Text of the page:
Long term treasury yields are on the verge of breaking out. In the March 25 issue of Breakfast with Dave, Rosenberg mentions various factors in play.

Despite signs of economic cooling in Q1 (around 2.5% growth and half the Q4 pace) and lower inflation expectations, the 10-year Treasury note yield is ratcheting up (in a destabilizing fashion) and devoid of any bearish economic data (for a range of technical/fund flow reasons as was the case in the summer of 2007).

In technical lingo, it does look as though the yield is breaking out from a triangle since the December 31, 2009 yield peak —go back to that period in December and January, 3.85% on the 10-year Treasury-note served at least three times to be major technical support — a break of that this time around would mean some serious near-term trouble (the nearby high closing level was 3.98% back on June 10, 2009).

Rates may be rising because:

  • Of added supply concerns from Obamacare;
  • Sovereign credit quality;
  • Heightened fears over a looming trade spat with China (if the Treasury accuses China of being a ‘currency manipulator’ next month);
  • Hedging related to the most recent huge wave of corporate bond issuance;
  • Swap rates have also become unhinged (they traded at an unprecedented 8bp discount to 10-year Treasuries yesterday) ….

… but yields are NOT rising from inflation (in fact deflation signs are re-appearing again). Hence, real yields are on the rise … not typically what an equity bull would like to see with real growth now softening. Rising real rates as real growth slows means it is time to get more defensive, not more cyclical (especially with small-cap stocks up nearly 10% year-to-date, doubling the performance of the large-caps. This will not be sustained as the global and domestic economies cool off through the balance of the year.)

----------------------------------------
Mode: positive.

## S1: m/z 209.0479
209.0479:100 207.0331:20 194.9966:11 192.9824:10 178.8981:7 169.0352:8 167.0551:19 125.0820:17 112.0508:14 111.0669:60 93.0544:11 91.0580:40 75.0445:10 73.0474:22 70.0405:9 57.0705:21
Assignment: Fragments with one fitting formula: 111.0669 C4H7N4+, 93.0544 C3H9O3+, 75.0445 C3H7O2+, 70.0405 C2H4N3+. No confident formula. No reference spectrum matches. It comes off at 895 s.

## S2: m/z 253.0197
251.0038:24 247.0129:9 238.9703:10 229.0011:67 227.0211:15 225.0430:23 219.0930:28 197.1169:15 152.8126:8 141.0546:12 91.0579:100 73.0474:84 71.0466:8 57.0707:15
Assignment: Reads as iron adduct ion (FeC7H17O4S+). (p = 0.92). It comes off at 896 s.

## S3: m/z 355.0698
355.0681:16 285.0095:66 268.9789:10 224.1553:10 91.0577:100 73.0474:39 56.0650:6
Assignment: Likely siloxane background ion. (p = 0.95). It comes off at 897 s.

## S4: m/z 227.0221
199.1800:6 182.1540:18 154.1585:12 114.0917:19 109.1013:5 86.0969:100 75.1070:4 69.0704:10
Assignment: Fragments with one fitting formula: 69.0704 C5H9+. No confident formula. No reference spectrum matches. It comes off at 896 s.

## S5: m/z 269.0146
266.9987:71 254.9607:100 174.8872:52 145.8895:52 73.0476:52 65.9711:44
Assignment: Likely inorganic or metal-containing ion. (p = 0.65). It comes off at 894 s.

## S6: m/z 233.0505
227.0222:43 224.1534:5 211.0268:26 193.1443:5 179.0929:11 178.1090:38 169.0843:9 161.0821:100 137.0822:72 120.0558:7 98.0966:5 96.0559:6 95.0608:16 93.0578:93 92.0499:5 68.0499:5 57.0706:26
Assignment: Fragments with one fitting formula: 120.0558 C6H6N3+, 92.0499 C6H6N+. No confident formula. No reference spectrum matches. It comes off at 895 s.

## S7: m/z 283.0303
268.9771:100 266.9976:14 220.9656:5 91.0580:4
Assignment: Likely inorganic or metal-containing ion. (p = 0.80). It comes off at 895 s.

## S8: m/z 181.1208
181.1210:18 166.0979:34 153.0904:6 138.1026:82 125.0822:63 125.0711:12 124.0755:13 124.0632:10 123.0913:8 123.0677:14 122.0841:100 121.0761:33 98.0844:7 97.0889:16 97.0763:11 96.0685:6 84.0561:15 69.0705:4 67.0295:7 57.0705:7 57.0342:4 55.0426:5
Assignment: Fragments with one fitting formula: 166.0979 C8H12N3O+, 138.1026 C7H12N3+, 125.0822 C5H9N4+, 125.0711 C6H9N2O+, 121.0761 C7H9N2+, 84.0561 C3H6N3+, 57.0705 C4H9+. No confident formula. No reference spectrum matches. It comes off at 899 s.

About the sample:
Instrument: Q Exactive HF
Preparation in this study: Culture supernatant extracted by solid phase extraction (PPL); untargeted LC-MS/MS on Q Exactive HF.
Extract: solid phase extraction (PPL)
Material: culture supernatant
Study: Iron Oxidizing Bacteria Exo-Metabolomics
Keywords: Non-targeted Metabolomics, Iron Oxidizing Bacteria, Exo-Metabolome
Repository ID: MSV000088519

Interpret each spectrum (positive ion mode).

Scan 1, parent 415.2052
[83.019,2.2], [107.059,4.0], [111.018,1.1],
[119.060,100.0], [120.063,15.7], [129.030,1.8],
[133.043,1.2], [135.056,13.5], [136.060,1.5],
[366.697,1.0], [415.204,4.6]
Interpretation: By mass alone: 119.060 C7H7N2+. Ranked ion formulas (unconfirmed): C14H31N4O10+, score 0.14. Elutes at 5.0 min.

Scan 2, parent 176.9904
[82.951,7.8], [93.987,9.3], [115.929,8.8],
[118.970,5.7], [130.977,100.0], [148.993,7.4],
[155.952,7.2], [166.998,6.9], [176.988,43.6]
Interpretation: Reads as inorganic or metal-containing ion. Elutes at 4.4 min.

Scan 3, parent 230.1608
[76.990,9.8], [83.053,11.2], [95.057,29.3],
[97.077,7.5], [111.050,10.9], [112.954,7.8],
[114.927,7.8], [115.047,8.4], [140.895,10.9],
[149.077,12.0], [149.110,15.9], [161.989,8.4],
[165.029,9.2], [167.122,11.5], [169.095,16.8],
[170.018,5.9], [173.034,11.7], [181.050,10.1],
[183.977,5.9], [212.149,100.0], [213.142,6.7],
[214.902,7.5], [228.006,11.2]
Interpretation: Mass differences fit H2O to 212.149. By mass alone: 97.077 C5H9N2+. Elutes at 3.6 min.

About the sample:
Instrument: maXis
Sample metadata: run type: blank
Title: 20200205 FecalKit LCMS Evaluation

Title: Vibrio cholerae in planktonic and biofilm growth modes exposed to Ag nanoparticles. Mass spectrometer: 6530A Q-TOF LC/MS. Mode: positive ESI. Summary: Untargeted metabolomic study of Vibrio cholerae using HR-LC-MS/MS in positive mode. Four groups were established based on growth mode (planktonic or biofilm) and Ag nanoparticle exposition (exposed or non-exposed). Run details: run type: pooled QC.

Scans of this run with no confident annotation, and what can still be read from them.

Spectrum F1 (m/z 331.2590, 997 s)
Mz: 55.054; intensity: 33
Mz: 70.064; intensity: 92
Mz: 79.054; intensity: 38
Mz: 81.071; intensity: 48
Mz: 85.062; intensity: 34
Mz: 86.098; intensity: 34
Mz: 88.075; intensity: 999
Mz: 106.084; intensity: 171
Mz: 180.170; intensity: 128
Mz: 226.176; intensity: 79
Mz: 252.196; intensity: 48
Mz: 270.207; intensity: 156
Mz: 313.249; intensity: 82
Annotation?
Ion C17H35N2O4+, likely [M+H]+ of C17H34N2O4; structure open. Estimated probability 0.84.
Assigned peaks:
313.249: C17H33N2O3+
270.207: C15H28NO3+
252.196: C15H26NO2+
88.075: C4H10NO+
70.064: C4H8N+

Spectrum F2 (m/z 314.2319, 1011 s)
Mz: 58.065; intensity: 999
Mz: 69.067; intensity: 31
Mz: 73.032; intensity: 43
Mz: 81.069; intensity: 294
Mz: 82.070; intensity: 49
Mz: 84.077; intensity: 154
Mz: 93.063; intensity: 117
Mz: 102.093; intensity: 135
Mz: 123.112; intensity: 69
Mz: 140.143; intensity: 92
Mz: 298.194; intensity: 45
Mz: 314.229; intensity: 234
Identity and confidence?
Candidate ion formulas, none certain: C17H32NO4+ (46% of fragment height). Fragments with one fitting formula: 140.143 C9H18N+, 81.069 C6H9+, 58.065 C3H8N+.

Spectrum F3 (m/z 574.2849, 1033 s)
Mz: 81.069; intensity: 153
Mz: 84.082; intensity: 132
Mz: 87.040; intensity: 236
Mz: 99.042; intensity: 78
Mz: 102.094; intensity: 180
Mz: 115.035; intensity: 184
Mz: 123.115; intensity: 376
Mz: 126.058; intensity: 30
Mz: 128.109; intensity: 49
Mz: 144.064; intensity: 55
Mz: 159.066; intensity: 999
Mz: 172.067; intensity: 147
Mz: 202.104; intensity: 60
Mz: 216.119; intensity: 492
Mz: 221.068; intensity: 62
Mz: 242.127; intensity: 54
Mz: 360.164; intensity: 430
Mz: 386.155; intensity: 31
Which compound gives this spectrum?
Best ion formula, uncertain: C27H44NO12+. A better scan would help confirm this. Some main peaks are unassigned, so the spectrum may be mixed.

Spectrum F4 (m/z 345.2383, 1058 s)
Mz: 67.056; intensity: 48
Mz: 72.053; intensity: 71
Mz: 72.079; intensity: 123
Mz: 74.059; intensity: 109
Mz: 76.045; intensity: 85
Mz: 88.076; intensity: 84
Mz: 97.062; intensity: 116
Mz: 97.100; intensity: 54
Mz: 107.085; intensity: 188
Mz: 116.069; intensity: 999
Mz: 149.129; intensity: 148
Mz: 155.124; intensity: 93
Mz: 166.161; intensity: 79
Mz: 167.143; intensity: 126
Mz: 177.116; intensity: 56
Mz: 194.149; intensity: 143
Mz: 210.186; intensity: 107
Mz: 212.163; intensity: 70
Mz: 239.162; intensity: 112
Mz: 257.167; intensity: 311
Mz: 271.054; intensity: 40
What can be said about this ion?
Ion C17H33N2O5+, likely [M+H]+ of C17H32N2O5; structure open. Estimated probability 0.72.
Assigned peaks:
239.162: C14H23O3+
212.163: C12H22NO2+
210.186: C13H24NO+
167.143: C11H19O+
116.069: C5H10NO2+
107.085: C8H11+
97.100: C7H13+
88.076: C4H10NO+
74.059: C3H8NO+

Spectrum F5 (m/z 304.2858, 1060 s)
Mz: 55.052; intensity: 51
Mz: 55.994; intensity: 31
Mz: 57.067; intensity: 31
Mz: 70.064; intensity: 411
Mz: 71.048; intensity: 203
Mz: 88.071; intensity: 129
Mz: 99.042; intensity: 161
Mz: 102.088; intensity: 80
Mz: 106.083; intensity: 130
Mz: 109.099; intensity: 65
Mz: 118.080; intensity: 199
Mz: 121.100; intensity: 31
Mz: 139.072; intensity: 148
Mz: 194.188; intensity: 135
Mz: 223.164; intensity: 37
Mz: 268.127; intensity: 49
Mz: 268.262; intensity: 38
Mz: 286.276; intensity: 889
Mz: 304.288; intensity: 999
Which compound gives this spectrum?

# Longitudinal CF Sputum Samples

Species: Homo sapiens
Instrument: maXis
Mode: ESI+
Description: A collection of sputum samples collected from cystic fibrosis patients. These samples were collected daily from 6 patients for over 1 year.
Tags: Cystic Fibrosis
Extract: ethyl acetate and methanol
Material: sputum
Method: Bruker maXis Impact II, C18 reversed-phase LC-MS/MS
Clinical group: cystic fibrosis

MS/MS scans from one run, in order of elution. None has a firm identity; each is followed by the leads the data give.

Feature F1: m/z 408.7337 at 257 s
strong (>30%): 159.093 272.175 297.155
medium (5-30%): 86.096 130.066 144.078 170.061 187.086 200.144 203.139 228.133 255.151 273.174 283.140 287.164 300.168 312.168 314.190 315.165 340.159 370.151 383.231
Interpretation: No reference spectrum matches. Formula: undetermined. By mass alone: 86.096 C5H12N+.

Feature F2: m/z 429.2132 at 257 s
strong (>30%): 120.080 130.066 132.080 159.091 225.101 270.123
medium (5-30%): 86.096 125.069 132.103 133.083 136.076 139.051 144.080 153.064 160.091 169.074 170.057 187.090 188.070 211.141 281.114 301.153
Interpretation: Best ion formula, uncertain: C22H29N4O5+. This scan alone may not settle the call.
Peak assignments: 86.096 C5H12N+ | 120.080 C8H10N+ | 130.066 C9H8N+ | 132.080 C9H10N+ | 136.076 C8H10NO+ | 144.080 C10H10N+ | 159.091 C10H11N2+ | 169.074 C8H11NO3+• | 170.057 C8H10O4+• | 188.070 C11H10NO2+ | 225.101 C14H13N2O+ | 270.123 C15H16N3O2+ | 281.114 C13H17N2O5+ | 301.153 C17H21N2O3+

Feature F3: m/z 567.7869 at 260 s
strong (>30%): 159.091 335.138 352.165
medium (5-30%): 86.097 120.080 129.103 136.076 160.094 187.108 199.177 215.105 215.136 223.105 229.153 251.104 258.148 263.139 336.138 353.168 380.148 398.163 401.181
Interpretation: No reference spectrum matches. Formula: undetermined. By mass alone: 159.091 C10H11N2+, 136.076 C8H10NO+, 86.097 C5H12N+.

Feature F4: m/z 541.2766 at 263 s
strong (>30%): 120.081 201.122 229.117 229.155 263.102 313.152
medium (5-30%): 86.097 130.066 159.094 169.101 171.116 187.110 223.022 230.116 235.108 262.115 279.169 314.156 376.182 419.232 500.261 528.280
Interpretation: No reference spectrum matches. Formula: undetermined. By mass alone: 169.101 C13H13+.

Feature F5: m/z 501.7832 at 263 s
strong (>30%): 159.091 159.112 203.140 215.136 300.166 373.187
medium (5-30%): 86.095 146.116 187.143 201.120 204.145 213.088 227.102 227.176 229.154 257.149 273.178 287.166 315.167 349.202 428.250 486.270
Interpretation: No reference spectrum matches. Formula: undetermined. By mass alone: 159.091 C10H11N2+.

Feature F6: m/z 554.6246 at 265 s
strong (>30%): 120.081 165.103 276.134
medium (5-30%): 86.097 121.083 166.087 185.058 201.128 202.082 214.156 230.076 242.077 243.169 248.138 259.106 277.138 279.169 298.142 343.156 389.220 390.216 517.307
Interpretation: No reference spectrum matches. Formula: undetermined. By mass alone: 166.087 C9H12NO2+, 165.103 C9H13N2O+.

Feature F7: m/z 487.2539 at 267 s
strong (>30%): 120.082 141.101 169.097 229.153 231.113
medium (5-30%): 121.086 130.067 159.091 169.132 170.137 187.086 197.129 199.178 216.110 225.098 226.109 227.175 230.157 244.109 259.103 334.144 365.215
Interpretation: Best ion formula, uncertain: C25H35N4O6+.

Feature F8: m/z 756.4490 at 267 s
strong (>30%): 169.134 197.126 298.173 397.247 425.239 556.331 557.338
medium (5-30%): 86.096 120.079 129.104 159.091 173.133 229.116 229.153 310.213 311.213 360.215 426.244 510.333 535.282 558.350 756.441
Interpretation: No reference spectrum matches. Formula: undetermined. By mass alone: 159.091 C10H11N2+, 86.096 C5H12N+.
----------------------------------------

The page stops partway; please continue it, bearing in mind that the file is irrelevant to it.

Bottom line: Stronger U.S. dollar. Rising bond yields. Lower commodity prices. Slower growth. And the stock market is flirting at post-crisis highs. Bond yields are rising temporarily and this will very likely prove to be a good buying opportunity; however, over the near-term, higher yield activity may well persist and the question is how the equity market is going to handle this backup in market rates. Recall that the 10-year yield had a March to June 2007 spike of 90bps before the rate and credit collapse took hold in the back half of 2007! Could it be that history is rhyming again? The March-June period has been seasonally weak for the Treasury market in five of the past six years.

I concur with Rosenberg this is not an inflation related phenomenon. And with the economy slowing, fundamentally treasury yields ought to be dropping.

Then again most do not believe the economy is slowing. However, new home sales hit fresh record lows, state tax revenues that have collapsed, and the Chicago Fed National Activity Index dropped to –0.64 in February, down from –0.04 in January.

Bear in mind that new home sales typically lead every recovery. I am hard pressed to believe it’s different this time.

Weekly claims were better than expected, but 442,000 new claims is not exactly an economy that is humming along.

Whatever the reason, most likely a combination of the 5 bullet points above plus seasonality, rates can easily run here. If they do, and the stock market breaks lower, 2010 might be the year where there are no hiding places at all except in the much despised US Dollar.

Mike “Mish” Shedlock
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